Six years ago, only two states had laws prohibiting smoking in the workplace and other public spaces. Today, nearly half of all states have laws mandating smoke-free workplaces, with several new laws scheduled to go in effect in 2009. In addition, as of July 1, 2008, there are 2,883 municipalities with local ordinances that ban or restrict smoking in the workplace. The American Nonsmokers Rights Foundation has compiled a directory of States, Commonwealths, and Municipalities with 100% Smokefree Laws in Workplaces, Restaurants, or Bars (PDF) in effect as of July 1, 2008. They also produce a quick reference map of state laws.
If your state does not yet have a smoke-free workplace law, you might consider implementing your own policy. The Centers for Disease Control offer a Decision maker’s Guide to Making Your Workplace Smokefree. According to the American Lung Association, there are many good reasons to do so:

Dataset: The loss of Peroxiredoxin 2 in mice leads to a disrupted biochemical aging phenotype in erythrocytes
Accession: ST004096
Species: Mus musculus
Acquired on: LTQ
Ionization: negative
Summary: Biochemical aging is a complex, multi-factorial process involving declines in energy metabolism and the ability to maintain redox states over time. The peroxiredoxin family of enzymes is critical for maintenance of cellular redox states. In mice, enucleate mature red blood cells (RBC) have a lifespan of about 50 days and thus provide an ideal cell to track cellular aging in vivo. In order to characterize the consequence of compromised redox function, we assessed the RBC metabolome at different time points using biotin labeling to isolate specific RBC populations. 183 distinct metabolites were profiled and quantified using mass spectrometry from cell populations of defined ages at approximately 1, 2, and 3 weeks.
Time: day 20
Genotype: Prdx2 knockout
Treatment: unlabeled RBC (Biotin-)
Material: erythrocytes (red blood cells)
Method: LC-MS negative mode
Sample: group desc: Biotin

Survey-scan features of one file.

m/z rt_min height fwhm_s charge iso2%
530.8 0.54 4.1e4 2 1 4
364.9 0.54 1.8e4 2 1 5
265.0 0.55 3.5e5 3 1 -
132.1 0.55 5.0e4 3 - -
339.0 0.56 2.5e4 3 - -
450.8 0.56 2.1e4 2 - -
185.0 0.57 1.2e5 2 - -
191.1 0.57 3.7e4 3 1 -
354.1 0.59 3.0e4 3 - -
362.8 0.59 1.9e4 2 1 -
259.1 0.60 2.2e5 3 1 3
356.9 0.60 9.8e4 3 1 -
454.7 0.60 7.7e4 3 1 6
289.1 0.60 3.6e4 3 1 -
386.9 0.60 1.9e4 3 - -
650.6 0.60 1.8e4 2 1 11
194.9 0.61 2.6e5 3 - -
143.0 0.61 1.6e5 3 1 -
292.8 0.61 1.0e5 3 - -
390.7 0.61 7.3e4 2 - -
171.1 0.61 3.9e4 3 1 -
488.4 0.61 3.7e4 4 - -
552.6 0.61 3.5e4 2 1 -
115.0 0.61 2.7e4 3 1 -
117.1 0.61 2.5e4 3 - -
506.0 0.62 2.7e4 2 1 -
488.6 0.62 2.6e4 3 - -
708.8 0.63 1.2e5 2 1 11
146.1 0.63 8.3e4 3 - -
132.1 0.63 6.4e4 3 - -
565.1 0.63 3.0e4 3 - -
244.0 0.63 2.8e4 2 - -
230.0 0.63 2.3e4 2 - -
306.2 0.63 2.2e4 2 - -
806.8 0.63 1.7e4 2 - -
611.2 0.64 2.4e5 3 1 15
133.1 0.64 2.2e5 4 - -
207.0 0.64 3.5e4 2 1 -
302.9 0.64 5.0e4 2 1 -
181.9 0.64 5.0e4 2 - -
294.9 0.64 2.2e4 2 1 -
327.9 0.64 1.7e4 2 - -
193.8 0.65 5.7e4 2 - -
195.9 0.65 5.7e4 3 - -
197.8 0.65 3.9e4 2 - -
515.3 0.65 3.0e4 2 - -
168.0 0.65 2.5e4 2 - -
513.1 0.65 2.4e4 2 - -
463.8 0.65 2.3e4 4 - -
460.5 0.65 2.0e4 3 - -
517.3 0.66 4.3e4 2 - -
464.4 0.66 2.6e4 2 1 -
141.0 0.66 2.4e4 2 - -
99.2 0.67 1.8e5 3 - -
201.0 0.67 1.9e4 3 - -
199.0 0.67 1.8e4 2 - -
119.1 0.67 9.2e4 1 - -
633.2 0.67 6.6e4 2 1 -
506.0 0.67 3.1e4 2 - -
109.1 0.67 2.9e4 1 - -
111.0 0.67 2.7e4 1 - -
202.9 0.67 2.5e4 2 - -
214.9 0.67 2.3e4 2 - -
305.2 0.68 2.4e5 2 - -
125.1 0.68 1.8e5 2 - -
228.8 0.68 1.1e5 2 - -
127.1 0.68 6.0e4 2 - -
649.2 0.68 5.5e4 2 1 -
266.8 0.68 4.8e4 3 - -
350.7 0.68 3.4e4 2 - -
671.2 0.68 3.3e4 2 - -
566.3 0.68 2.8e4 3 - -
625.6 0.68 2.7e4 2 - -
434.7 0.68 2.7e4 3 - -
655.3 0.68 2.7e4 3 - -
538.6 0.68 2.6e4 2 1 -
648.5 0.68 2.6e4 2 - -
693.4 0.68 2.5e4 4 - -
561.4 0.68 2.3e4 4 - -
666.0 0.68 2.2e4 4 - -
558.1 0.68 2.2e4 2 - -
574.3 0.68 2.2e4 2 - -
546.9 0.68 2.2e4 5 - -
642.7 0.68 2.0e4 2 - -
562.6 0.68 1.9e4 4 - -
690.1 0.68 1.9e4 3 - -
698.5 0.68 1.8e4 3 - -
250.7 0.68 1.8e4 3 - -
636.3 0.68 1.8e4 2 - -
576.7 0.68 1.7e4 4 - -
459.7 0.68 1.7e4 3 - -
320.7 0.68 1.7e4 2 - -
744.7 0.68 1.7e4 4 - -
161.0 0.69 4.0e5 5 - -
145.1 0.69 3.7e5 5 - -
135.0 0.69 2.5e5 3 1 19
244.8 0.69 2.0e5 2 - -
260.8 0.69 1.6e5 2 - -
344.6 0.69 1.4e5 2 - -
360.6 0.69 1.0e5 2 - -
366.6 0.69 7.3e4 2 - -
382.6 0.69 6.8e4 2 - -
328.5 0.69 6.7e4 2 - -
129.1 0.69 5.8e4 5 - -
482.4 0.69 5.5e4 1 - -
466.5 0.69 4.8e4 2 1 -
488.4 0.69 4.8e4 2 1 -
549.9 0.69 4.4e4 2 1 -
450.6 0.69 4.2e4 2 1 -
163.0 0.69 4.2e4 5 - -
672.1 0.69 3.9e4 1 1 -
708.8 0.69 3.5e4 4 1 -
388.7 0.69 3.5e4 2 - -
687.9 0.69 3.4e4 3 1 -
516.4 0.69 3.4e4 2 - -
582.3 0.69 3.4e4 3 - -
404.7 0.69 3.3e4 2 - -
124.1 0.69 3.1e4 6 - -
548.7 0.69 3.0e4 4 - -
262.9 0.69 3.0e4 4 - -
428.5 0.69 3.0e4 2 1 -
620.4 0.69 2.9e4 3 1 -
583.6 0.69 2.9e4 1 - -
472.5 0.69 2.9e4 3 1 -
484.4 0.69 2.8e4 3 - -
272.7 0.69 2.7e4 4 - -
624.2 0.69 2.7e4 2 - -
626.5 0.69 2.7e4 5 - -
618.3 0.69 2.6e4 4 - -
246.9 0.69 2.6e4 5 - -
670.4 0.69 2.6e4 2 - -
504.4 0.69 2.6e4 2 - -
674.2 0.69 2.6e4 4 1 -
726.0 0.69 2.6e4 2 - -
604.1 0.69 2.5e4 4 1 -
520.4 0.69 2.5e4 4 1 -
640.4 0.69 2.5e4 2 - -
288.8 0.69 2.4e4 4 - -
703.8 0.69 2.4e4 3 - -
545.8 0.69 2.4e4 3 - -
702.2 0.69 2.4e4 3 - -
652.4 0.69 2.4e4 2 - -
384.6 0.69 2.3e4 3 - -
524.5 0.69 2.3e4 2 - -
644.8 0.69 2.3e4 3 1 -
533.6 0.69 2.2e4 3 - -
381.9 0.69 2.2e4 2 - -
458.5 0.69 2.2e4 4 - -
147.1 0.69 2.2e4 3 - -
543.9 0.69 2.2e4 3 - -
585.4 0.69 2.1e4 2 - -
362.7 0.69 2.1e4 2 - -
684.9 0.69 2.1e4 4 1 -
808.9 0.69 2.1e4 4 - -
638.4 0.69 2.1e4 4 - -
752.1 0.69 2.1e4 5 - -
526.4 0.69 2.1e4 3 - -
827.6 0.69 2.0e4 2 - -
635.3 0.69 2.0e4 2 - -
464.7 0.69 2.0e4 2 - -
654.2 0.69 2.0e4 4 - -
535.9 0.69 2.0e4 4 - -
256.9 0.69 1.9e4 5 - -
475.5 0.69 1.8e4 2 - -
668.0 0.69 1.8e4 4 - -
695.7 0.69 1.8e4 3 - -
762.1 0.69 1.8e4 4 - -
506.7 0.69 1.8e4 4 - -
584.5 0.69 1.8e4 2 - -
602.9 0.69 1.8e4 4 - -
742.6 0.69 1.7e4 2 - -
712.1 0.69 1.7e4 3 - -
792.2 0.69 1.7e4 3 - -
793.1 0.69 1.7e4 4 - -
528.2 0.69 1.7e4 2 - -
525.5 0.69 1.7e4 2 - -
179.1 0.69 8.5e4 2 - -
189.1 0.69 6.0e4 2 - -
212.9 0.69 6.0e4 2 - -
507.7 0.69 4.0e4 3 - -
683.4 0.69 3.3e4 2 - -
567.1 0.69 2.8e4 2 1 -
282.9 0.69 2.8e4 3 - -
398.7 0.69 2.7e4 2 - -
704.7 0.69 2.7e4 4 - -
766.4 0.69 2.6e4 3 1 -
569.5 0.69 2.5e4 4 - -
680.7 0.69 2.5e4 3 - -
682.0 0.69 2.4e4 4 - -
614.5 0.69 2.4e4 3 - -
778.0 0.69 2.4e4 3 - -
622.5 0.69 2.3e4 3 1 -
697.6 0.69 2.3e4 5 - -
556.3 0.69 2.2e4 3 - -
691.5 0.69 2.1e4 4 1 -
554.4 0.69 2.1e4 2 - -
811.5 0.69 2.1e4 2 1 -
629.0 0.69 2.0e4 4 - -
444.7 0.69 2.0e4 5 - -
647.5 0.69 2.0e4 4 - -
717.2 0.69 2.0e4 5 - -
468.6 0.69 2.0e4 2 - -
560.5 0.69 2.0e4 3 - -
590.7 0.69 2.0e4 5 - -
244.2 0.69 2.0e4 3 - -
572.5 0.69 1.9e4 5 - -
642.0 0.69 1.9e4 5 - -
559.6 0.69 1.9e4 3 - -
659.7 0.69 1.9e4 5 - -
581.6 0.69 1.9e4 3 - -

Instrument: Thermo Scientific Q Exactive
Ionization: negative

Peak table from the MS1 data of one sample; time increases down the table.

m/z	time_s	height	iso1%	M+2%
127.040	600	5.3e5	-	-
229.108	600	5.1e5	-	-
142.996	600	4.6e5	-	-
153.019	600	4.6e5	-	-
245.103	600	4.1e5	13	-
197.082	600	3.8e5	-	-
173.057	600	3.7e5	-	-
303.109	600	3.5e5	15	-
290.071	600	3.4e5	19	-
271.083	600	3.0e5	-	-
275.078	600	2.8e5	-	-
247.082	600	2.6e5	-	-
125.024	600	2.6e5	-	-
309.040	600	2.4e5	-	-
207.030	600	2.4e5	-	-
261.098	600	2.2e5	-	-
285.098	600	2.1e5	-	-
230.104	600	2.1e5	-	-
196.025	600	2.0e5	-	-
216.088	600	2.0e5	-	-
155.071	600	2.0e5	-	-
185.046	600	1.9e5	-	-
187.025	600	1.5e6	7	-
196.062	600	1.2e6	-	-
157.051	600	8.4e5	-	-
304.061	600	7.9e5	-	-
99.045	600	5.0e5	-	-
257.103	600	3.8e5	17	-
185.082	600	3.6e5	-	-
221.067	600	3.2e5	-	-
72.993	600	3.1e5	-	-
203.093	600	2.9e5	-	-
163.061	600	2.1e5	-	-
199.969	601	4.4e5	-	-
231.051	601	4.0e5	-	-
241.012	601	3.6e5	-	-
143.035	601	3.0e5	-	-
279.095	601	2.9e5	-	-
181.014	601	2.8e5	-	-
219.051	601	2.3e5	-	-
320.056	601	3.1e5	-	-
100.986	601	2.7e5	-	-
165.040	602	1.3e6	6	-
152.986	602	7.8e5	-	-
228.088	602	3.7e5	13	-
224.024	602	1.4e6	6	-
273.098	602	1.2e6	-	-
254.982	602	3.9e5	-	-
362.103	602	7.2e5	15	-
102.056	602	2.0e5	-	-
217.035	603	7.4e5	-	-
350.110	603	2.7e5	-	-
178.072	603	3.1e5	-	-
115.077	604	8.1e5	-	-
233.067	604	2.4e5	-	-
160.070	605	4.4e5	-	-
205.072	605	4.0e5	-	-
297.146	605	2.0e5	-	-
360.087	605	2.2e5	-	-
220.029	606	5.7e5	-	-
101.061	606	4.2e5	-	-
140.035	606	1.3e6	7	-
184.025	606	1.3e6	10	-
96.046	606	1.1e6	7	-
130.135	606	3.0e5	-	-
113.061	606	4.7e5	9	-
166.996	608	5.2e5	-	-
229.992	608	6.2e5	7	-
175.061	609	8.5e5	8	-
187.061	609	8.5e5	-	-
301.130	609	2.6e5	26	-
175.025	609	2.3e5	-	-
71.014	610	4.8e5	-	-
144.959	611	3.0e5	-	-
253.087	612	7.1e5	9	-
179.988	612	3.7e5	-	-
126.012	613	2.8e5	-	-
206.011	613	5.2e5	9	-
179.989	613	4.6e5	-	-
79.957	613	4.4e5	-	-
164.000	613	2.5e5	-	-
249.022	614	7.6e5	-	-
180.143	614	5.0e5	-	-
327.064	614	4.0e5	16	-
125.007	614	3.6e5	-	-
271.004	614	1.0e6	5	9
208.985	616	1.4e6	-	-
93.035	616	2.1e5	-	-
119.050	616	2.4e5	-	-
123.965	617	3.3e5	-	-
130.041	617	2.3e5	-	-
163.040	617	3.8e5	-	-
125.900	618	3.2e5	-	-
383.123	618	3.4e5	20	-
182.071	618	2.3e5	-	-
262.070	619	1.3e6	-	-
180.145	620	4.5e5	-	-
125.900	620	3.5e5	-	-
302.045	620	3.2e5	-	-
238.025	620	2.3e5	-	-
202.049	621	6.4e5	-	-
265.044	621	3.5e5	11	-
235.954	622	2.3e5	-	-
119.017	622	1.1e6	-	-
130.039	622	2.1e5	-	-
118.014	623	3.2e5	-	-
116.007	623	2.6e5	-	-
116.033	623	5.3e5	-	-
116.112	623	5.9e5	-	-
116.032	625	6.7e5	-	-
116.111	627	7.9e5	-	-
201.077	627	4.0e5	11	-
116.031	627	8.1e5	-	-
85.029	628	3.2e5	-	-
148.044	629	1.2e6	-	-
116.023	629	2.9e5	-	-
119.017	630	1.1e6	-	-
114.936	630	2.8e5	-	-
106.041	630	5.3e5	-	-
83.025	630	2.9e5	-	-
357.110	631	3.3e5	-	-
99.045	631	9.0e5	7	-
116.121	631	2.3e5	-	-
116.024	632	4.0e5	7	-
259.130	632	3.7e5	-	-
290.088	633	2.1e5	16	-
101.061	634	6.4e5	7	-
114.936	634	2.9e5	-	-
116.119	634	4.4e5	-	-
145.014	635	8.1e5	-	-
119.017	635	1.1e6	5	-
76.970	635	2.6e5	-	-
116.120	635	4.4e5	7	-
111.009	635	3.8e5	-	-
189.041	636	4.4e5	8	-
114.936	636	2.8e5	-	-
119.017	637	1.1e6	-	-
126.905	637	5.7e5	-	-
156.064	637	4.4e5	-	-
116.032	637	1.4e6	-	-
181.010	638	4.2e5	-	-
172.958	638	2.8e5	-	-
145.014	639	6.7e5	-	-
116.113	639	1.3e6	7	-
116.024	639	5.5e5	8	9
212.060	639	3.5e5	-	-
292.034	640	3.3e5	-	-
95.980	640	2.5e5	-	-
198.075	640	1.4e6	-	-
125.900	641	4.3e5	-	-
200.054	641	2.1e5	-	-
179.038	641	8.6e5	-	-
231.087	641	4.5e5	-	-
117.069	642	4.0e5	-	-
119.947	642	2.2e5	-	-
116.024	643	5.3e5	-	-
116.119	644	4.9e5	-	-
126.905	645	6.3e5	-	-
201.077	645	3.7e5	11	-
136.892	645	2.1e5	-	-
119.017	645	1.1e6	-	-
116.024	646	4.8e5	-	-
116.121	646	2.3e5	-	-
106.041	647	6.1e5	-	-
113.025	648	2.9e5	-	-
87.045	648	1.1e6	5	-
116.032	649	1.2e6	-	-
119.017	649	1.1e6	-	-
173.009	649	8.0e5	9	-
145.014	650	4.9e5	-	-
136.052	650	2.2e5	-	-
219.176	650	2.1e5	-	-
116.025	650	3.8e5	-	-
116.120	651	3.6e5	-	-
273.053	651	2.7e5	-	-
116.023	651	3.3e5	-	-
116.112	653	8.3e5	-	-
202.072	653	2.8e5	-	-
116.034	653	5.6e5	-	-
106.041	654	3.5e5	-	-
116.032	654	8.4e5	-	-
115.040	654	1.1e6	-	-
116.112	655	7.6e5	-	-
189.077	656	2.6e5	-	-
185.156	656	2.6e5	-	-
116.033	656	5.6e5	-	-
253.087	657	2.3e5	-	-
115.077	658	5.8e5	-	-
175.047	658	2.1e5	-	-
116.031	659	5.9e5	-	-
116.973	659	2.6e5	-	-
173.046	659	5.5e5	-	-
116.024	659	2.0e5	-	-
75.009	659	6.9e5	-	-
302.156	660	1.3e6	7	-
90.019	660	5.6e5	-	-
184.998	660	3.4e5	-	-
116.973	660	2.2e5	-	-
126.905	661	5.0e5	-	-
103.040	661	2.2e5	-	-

• A 2005 study estimated the total cost of secondhand smoke exposure in the United States at $10 billion annually, $5 billion in direct medical costs, and $5 billion in indirect costs such as lost productivity
  • Workers have been awarded unemployment, disability and worker’s compensation benefits for illness and loss of work due to exposure to secondhand smoke
  • The U.S. Environmental Protection Agency (EPA) estimates that $4 billion to $8 billion in building operations and maintenance costs would be saved if policies prohibiting smoking in workplaces were adopted nationwide

Sample policy statements
Here are a few resources for developing your organization’s policy.
The American Cancer Society: Model workplace policy
Americans for Nonsmokers Rights: Model Policy for a Smokefree Workplace’s Human Resources; Smoke Free Workplace Policy for Your Company
CDC: Resources, sample policies, and organizations with smoke-free workplaces (PDF)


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